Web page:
The process of finding the right phone system starts with selecting the right VoIP plan.
The process of finding the right phone system starts with selecting the right VoIP plan. Many people are converting to hosted business and residential VoIP solutions, but it can be hard to know where to begin in finding a new system.
A PBX, or private branch exchange, includes the hardware and software that routes calls between extensions and connects those extensions to the public switched telephone network (PSTN).
A hosted PBX solution offers all the functionality of an on-premise IP PBX, but there is no on-site hardware. The business VoIP provider “hosts” the IP PBX through a cloud-based platform. You pay for each extension with hosted PBX plans, and the service includes inbound and outbound calling. Basically, every extension with a hosted PBX has its own SIP trunk port. Hosted PBX plans work in a tiered fashion, meaning the more extensions you have, the lower the per-extension fee. For example, if you wanted a hosted PBX plan that supports 50 extensions, you would only pay around $19.99/month per extension.
However, with Voice over Internet Protocol (VoIP) technology, many businesses are replacing their analog PBXs with IP PBXs. As opposed to an analog PBX:
– An IP PBX uses VoIP, which is a much cheaper source of phone service.
– An IP PBX is wireless, meaning it does not require the complicated network of phone cords of analog PBXs.
– An IP PBX can be totally off-site, so you can choose between hosted and on-premise service with a SIP trunk as appropriate for you.
– An IP PBX can service multiple locations, perfect for businesses with multiple offices or remote employees.
The decision ultimately comes down to an on-premise IP PBX with SIP trunking or a hosted PBX solution. Both options allow your business to save money in key areas. But before deciding between an on-premise IP PBX or a hosted PBX here are some things to consider:
1. What business VoIP solutions are available?
2. How many calls do you expect at any one time?
Calling capacity is an important determining factor when choosing a business VoIP plan.
Some employees may need unlimited calling to other office extensions as well as external numbers, while others may only need unlimited calling with other office extensions.
In this case, a business might want an on-premise IP PBX with SIP trunking, especially if the business does not expect a lot of simultaneous calls.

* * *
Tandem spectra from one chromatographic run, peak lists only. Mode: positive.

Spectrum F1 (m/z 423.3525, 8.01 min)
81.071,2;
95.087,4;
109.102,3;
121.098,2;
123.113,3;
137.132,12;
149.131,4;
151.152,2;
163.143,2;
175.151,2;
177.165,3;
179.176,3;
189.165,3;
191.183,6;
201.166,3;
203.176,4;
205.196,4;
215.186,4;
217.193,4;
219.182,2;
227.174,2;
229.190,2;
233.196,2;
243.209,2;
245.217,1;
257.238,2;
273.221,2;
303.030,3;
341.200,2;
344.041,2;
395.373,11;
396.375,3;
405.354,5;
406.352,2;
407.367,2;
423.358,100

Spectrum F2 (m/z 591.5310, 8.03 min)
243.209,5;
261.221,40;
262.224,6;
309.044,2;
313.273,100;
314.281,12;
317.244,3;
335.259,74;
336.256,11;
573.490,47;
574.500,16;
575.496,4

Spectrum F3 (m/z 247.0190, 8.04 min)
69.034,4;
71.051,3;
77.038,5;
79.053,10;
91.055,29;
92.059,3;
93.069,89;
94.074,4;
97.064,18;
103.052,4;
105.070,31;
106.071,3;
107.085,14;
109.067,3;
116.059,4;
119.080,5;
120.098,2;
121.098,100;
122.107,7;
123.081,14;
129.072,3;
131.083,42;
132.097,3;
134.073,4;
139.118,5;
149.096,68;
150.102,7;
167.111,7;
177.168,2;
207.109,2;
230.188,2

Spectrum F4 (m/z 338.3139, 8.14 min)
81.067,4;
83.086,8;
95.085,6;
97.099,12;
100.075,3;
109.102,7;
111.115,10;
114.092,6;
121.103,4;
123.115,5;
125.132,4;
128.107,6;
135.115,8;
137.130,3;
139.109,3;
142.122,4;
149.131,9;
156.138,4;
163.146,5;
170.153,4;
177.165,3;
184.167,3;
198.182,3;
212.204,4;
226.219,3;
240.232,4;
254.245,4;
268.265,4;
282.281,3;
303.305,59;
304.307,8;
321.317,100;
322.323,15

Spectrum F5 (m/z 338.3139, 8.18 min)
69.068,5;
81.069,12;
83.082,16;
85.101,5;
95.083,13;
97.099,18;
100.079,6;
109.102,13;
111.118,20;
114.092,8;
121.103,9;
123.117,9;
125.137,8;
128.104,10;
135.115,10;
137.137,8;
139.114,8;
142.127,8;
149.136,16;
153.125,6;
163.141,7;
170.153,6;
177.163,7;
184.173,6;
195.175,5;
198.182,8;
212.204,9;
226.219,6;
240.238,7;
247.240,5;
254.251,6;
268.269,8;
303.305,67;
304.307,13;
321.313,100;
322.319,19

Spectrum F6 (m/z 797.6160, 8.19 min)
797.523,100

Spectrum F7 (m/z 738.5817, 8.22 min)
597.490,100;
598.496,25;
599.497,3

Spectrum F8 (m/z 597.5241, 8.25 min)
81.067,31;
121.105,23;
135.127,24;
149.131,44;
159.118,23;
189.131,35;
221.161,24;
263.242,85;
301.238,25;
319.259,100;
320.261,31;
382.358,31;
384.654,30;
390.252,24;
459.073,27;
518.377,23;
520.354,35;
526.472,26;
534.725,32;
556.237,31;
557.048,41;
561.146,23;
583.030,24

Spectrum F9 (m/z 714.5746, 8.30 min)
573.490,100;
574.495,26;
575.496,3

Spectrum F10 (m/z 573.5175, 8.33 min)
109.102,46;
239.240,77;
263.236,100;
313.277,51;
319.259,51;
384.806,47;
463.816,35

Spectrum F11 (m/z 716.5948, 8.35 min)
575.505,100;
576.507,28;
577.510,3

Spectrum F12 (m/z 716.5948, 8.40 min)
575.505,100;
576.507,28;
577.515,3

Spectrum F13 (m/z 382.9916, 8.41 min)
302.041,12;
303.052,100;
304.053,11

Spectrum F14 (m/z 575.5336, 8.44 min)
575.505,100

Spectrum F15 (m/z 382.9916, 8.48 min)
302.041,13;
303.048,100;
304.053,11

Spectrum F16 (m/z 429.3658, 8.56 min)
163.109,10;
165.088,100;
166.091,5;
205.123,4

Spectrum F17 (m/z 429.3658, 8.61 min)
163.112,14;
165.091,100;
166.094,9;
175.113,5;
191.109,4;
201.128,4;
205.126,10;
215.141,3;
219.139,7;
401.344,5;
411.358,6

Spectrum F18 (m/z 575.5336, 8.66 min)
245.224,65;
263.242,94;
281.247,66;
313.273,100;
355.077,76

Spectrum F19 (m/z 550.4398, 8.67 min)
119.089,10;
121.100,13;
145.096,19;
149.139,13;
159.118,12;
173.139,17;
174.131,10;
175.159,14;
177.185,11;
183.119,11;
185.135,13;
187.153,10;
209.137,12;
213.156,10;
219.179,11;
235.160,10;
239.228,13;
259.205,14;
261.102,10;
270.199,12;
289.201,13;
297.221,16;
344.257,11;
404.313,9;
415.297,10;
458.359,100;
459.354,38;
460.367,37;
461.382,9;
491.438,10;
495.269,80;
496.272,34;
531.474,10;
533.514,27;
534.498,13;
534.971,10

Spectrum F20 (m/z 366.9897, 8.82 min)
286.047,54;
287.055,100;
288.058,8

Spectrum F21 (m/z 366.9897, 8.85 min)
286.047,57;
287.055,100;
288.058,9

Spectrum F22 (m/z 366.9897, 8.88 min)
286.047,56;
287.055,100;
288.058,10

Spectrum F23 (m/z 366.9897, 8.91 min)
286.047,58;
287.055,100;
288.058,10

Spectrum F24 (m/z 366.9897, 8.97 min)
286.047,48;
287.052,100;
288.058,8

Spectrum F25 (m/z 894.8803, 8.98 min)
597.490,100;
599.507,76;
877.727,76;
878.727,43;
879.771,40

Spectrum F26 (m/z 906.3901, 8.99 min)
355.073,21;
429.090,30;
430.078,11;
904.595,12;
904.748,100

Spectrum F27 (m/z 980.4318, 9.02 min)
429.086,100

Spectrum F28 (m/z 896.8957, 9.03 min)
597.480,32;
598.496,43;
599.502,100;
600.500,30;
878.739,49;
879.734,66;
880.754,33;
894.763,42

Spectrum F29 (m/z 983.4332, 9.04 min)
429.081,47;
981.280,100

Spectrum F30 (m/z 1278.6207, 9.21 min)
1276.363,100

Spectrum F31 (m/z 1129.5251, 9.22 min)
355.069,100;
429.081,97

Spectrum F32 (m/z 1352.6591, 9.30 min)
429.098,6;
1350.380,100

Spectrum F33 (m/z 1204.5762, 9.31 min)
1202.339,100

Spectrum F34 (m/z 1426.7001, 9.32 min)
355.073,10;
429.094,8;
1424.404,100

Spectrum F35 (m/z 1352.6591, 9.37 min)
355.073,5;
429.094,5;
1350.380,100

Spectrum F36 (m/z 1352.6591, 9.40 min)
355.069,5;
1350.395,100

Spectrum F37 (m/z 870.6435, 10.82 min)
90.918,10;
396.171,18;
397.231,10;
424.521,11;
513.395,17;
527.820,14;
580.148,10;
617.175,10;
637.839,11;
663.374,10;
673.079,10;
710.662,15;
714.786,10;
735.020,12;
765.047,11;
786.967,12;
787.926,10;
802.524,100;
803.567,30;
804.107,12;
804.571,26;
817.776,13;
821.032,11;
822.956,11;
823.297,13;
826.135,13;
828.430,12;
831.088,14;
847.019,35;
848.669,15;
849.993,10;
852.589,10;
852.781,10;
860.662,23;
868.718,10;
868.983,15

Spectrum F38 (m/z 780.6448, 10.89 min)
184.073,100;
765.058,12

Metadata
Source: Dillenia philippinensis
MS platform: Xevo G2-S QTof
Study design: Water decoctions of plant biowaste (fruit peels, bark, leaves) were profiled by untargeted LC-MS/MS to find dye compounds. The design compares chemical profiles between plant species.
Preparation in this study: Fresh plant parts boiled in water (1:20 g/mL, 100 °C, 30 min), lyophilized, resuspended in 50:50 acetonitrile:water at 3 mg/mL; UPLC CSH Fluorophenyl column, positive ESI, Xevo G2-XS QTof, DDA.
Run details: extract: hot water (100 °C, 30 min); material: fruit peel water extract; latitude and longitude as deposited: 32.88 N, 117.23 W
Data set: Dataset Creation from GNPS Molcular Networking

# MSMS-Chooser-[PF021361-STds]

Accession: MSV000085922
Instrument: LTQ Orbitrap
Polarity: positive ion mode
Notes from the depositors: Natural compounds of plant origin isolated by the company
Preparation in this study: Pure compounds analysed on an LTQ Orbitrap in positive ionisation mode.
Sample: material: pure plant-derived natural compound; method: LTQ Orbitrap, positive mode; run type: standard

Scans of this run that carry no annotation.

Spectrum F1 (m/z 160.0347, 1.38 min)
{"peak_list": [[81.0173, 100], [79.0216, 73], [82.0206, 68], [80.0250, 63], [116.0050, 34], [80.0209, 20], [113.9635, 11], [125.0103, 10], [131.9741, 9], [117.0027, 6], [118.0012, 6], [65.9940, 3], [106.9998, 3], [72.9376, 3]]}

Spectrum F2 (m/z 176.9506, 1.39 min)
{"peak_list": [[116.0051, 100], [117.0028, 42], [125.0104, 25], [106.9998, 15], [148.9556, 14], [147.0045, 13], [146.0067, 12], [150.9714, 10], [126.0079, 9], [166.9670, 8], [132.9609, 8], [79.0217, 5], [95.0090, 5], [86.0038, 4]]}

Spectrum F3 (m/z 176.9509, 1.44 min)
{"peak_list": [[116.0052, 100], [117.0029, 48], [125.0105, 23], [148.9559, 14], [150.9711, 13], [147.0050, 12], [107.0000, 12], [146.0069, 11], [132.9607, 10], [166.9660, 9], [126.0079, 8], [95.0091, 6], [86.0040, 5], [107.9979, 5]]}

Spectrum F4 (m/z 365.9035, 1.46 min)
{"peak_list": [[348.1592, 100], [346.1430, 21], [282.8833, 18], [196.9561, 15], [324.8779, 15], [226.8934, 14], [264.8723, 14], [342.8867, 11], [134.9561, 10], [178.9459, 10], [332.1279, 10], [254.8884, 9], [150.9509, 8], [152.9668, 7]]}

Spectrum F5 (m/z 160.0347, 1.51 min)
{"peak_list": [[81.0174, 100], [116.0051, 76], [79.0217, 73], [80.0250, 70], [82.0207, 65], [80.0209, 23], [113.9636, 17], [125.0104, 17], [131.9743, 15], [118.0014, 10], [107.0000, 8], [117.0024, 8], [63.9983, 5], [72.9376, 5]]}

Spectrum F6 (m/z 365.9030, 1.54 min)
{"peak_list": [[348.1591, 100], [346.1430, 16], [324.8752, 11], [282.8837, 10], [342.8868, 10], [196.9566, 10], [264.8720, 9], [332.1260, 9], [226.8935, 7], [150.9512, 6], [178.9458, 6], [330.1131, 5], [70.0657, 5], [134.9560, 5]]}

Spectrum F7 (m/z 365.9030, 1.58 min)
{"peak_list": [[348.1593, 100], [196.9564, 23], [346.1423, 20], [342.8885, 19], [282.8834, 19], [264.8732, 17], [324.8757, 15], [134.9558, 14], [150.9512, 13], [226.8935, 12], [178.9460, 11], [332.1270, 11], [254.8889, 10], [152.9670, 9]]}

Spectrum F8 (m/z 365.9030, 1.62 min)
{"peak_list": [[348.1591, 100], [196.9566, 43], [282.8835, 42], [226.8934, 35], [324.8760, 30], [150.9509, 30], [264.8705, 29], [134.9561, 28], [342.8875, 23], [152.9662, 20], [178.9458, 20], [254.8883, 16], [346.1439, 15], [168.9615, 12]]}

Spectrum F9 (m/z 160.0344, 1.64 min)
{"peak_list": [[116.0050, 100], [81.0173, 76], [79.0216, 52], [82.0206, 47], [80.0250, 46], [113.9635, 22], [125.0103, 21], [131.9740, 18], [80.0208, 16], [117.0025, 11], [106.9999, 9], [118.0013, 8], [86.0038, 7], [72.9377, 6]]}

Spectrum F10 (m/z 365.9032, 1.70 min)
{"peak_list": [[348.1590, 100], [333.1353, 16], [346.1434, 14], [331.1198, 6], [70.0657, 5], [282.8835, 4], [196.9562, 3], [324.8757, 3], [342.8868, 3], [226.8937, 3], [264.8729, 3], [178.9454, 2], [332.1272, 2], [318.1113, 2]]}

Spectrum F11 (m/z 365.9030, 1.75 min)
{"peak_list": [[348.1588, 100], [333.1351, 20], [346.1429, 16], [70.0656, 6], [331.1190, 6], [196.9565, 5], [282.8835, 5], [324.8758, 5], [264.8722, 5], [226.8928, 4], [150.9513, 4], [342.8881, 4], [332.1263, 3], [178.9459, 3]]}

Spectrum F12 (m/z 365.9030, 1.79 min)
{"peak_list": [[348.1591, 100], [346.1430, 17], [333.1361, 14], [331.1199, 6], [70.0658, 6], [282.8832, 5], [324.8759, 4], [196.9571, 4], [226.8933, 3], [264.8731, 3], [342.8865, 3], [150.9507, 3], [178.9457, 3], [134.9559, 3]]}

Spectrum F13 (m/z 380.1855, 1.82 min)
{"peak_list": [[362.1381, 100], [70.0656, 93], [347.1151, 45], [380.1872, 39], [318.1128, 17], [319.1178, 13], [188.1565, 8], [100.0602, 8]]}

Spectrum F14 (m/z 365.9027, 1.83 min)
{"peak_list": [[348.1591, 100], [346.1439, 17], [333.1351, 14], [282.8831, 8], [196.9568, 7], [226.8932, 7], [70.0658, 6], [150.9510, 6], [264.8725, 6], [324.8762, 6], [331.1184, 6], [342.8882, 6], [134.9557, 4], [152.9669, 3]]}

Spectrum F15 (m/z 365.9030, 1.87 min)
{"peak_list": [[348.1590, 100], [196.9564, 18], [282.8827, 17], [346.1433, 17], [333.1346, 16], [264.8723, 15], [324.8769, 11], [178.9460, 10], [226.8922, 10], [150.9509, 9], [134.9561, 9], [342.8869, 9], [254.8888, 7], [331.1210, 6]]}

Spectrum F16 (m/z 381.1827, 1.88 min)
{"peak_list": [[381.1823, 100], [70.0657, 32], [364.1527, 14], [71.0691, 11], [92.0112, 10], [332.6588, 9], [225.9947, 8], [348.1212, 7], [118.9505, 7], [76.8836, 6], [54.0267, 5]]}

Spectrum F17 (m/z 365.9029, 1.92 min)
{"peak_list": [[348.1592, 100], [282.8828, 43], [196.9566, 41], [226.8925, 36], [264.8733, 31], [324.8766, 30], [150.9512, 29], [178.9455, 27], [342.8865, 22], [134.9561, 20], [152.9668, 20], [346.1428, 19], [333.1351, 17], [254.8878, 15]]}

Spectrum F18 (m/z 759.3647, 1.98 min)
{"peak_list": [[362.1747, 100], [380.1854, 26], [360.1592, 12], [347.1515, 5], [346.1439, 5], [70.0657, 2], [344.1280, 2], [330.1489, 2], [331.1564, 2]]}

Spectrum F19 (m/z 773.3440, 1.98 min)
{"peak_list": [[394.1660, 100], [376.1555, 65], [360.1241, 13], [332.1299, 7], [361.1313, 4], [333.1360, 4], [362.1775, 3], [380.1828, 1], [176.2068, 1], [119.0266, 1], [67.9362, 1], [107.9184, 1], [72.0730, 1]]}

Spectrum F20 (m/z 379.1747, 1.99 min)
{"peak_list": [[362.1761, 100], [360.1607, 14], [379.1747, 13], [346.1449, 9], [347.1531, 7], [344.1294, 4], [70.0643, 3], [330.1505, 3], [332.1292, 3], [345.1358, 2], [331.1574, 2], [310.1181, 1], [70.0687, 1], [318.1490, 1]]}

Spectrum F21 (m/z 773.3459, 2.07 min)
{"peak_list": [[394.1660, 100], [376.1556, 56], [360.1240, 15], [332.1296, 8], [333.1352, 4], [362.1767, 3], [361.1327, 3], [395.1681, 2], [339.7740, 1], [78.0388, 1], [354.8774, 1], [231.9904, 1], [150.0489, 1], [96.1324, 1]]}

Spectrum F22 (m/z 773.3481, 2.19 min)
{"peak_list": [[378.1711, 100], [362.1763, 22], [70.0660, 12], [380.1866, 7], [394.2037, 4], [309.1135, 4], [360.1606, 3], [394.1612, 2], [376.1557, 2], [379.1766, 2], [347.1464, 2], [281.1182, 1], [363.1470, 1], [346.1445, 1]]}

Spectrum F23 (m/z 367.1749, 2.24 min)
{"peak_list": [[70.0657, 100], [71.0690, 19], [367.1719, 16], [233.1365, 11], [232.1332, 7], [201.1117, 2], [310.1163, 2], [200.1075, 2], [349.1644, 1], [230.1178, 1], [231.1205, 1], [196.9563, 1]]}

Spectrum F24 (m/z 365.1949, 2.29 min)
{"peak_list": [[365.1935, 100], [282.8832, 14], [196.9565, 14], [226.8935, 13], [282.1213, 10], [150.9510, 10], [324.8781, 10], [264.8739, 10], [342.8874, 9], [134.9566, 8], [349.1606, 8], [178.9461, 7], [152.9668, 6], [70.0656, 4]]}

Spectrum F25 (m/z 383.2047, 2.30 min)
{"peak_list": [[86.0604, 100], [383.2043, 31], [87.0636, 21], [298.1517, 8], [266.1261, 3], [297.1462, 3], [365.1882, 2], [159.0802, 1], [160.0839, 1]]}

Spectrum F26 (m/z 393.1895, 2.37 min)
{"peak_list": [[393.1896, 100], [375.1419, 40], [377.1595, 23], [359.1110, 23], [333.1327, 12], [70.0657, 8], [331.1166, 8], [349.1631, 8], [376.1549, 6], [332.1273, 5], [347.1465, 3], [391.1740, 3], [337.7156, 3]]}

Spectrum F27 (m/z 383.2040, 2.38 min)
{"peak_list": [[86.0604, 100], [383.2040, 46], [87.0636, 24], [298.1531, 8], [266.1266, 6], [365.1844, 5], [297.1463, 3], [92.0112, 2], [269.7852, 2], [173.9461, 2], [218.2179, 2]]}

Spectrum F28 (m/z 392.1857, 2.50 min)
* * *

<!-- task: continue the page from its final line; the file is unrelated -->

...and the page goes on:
3. Can your business handle an upfront expense?
PBX hardware can get expensive. Some PBXs retail for a few hundred dollars, but others can be as expensive as a few thousand dollars. If your business can’t handle an expensive upfront cost, a hosted PBX solution might be the better option. If your business includes a capable programming staff, you may be able to download and program your own free open-source software IP PBX.
4. Do you have an IT staff?
With an on-premise IP PBX, the business is responsible for storing and maintaining their hardware or software. Typically, that requires an IT technician or a support staff, people who can monitor the IP PBX and troubleshoot any problems.
A business that doesn’t want to support or maintain an IP PBX, on the other hand, might choose a hosted PBX. With a hosted PBX, the VoIP service provider supports the IP PBX, and they handle any upgrades or maintenance.
5. What specific features does the VoIP provider offer?
Both hosted PBX and SIP trunking solutions come with some useful calling features.
When choosing between business VoIP providers, it’s important to look at what each provider offers.
Then you can choose a provider that offers the features that best suit your business’s needs. Some popular VoIP features include:
– Find Me Follow Me: program specific numbers (cell phone, home phone, etc.) to ring while you are away from your business phone.
– Conference bridging: create a call with a large number of participants.
– Voicemail-to-email: receive voicemail messages as an email attachment.
– Music on hold: play music while a caller is waiting to be connected with an extension.
– Soft-phone support: use VoIP software to make calls using your computer or smartphone.
– Hunt groups: group your employees into specific departments, so that all incoming calls concerning that department will go to those employees.
Rachel Greenberg writes for VoIP Review about some of the best options available in business tech solutions.